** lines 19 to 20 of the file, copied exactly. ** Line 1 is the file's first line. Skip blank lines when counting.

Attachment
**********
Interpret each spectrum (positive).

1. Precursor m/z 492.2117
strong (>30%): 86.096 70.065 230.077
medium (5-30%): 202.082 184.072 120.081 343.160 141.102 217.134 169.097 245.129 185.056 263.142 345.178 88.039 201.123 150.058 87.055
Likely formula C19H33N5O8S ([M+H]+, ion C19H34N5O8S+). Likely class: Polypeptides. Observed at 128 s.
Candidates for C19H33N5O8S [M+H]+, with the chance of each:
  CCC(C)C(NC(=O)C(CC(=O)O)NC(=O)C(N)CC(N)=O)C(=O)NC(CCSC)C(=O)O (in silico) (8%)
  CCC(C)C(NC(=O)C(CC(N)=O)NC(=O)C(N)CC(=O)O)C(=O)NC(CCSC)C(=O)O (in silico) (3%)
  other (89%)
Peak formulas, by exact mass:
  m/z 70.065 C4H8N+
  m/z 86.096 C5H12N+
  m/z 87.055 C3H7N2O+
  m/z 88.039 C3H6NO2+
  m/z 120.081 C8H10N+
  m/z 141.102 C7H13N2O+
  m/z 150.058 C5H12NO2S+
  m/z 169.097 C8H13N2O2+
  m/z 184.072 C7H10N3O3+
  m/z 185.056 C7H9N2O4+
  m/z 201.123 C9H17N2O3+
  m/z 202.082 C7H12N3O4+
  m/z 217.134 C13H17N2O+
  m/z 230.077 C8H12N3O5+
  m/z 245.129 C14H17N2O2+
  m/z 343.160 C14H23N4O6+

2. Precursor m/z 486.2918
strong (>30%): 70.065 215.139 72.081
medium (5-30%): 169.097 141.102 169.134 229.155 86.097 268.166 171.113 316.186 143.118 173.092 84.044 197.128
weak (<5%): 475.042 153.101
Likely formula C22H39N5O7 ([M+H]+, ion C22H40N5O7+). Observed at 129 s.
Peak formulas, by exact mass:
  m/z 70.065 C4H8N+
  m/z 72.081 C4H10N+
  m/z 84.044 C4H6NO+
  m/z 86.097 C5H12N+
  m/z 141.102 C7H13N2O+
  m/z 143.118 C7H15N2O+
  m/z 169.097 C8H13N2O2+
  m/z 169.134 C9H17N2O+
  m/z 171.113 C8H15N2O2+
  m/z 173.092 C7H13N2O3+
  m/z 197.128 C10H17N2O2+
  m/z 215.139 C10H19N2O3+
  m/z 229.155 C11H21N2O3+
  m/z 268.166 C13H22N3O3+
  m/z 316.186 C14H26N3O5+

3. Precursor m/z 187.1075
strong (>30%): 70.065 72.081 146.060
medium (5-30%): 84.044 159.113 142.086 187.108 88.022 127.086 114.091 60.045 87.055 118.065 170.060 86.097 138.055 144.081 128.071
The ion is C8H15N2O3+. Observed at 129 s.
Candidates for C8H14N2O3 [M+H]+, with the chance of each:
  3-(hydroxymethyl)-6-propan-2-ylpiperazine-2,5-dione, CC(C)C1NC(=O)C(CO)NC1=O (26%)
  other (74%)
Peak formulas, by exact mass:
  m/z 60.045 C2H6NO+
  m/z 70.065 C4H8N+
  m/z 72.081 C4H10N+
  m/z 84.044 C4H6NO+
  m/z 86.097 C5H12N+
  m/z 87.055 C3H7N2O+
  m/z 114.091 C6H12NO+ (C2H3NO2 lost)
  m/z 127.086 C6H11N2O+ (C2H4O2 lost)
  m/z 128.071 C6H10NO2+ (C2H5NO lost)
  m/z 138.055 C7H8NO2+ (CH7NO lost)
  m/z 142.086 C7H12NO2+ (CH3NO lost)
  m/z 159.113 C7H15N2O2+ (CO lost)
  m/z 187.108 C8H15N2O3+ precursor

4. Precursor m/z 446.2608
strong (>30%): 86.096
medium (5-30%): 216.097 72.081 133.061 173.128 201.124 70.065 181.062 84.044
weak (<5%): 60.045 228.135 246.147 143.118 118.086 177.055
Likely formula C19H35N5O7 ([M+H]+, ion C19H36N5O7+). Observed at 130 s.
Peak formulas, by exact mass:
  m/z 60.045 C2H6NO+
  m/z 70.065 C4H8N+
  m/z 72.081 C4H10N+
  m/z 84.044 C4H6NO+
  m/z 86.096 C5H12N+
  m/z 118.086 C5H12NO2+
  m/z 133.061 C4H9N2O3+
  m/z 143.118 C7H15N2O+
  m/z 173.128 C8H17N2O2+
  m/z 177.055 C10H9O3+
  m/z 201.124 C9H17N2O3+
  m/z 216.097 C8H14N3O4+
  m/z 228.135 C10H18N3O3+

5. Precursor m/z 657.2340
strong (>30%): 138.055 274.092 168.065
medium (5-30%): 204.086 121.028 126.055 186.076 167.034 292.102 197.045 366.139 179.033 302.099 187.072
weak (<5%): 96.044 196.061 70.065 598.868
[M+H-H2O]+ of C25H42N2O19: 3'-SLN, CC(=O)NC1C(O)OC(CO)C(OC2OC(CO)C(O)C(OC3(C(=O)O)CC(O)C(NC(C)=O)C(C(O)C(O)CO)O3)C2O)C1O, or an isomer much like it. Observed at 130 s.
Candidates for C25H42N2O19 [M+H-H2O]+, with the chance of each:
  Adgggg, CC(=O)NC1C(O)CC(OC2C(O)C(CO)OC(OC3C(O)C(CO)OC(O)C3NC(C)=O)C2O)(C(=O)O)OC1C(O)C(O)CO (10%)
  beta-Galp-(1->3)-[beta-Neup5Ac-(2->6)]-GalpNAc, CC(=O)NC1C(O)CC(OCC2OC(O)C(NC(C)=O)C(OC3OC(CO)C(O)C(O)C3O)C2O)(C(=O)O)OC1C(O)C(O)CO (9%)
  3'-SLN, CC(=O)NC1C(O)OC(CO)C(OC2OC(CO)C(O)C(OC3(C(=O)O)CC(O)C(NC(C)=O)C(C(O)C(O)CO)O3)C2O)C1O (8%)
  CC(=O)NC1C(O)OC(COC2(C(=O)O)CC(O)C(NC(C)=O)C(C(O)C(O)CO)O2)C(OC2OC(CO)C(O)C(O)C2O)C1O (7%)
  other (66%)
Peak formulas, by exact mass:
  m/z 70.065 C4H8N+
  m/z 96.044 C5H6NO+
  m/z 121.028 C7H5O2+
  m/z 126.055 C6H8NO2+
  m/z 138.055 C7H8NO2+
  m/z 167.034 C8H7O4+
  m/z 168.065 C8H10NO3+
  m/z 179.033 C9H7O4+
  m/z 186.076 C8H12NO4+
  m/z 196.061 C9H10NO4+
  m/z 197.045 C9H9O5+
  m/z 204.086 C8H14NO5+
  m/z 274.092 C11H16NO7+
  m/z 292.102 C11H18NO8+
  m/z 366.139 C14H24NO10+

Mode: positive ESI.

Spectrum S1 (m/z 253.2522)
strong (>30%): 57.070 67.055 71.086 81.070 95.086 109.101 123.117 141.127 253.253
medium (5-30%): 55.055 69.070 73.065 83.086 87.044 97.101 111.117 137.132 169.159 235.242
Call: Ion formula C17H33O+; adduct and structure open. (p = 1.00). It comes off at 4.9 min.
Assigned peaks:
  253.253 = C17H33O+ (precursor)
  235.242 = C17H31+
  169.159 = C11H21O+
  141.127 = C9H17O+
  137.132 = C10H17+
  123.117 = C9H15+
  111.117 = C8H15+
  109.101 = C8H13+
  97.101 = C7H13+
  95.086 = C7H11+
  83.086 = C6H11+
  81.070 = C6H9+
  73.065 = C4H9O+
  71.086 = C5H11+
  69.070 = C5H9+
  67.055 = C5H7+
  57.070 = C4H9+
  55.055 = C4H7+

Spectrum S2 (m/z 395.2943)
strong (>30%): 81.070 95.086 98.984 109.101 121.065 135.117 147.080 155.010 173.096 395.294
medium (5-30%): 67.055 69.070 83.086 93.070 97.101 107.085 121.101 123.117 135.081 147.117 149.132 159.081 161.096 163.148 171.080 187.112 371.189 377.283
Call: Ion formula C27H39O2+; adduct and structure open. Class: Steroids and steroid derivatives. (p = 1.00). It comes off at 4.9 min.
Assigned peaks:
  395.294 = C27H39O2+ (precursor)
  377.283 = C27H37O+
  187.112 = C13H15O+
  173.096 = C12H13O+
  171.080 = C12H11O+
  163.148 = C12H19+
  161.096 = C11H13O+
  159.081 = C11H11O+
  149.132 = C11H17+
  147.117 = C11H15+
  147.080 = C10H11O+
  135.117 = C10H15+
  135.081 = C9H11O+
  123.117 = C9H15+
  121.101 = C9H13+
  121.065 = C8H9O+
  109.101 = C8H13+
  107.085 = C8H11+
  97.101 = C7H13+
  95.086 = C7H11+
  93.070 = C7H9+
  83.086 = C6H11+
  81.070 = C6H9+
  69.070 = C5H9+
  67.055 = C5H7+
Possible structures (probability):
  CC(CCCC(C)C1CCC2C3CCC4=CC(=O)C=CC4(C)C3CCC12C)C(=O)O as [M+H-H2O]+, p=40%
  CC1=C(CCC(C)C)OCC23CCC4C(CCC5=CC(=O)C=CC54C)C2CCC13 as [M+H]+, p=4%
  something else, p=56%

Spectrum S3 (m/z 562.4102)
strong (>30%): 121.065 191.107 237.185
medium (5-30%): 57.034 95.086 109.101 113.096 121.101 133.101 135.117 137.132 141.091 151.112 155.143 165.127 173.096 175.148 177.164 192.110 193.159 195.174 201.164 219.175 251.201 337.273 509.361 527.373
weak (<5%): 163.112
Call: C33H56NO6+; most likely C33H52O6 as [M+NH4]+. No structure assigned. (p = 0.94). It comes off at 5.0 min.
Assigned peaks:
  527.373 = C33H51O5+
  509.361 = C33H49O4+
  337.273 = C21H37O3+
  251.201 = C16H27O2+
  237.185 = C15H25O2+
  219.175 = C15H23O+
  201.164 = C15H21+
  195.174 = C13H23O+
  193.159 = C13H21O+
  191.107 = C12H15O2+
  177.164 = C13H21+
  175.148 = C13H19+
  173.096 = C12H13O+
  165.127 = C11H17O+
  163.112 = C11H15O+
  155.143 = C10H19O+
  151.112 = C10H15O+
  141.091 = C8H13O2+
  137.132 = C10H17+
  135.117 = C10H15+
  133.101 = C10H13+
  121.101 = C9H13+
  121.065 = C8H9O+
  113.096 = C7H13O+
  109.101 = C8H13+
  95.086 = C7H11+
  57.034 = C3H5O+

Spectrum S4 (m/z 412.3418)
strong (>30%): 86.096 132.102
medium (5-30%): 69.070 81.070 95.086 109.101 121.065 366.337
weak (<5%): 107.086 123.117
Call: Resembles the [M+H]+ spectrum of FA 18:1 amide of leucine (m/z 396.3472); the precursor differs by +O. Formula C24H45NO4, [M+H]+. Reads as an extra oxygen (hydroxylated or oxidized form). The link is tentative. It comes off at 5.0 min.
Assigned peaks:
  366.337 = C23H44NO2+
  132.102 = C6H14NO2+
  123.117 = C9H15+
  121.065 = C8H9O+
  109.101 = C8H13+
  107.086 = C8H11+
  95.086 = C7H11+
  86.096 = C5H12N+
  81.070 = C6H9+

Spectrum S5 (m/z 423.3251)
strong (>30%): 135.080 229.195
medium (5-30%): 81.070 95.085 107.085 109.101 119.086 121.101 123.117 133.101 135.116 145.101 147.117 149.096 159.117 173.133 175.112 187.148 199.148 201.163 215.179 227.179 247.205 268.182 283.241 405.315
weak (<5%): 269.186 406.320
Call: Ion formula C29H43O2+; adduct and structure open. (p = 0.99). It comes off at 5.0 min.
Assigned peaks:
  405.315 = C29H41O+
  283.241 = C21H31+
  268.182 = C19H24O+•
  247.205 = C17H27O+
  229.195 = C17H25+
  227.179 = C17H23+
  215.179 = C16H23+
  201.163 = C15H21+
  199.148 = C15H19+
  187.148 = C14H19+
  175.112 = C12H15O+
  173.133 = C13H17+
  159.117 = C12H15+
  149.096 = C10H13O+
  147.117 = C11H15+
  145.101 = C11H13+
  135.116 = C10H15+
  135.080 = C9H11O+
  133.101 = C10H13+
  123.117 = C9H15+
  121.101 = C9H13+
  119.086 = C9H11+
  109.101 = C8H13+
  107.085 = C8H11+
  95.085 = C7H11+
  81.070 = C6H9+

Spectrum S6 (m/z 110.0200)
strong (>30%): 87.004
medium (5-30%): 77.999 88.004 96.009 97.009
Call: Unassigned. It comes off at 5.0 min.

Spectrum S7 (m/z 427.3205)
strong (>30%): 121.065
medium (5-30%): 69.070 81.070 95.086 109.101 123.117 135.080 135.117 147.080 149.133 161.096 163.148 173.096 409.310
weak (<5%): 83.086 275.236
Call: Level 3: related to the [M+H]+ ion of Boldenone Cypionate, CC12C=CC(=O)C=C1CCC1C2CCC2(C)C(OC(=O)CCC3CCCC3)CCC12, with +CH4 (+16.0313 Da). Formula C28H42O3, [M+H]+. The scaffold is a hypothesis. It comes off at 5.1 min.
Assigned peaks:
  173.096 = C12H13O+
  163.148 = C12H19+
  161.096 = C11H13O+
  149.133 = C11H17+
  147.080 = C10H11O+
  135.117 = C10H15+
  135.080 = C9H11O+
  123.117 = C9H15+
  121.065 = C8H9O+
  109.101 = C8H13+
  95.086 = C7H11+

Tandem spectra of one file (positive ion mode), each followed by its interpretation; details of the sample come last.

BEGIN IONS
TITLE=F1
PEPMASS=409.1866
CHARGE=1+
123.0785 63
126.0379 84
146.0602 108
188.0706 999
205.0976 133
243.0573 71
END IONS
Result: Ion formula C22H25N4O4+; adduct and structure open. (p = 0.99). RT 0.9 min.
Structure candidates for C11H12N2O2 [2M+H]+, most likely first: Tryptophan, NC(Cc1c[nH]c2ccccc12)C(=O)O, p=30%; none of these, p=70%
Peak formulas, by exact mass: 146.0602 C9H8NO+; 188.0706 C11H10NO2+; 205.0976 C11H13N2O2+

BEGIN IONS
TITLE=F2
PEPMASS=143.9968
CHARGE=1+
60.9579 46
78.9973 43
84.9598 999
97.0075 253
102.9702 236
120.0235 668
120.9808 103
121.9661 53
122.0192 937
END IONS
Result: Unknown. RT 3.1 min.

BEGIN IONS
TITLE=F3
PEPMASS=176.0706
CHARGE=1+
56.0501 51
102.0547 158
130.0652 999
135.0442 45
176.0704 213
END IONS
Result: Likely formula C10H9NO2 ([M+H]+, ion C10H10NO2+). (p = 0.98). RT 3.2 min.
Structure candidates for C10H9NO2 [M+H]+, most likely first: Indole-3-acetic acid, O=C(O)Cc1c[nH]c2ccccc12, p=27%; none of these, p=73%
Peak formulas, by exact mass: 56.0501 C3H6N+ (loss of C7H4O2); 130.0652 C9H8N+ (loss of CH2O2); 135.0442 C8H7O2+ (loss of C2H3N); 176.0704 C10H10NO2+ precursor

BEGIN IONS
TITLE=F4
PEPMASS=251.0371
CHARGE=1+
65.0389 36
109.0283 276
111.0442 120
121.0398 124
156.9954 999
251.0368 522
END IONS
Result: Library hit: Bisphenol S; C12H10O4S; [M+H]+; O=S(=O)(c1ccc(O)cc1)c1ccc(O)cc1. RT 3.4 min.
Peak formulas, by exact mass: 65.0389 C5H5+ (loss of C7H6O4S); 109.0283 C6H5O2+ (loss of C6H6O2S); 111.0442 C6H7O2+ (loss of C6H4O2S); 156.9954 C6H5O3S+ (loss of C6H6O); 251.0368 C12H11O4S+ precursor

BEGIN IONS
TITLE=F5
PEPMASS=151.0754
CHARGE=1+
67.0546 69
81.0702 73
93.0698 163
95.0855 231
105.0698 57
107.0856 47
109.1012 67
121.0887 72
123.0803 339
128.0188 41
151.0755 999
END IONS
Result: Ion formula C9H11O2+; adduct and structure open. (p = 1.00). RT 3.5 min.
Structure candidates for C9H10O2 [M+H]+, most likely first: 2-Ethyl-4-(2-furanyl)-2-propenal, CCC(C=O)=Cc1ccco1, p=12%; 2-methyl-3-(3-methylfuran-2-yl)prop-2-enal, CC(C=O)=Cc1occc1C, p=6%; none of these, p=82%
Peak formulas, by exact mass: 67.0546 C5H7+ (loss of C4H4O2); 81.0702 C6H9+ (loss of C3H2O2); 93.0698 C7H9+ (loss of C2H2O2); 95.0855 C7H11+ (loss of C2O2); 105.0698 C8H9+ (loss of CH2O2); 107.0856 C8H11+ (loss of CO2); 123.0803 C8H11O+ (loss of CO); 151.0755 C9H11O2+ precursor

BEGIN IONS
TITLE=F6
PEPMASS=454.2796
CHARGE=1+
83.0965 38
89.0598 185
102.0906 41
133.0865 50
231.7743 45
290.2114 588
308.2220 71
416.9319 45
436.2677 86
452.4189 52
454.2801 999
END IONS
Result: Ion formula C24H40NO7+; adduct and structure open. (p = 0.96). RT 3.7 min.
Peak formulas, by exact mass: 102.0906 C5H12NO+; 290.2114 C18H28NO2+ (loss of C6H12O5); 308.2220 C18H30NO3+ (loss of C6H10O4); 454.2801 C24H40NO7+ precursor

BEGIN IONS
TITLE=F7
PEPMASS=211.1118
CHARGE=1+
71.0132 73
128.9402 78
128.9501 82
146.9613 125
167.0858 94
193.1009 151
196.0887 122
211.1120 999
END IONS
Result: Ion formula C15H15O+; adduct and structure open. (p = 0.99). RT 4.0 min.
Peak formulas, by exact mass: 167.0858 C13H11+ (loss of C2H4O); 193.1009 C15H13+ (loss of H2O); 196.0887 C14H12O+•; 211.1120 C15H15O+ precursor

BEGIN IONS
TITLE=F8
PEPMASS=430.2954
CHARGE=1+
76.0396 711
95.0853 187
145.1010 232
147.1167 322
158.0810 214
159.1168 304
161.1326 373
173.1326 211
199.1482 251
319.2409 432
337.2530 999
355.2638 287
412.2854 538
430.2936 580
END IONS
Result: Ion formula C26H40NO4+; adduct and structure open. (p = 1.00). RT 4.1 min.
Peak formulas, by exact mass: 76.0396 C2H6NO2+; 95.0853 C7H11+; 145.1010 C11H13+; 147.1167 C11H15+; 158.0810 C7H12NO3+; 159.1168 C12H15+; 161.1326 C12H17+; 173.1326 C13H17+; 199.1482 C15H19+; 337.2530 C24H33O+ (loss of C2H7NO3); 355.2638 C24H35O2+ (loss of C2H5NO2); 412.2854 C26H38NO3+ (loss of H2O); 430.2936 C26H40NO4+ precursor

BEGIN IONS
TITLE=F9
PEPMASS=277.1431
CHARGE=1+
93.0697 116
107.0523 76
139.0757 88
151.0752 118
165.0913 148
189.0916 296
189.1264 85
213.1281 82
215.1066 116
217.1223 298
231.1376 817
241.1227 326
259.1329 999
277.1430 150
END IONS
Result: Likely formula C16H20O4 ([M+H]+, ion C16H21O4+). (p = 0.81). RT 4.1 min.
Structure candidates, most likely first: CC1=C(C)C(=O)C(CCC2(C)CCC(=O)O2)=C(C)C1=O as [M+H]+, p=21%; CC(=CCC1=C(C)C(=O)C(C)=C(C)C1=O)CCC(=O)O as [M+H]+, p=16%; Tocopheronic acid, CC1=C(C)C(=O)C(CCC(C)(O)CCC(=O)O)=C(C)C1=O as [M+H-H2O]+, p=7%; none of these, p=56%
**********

  m/z 184.072 C7H10N3O3+
  m/z 185.056 C7H9N2O4+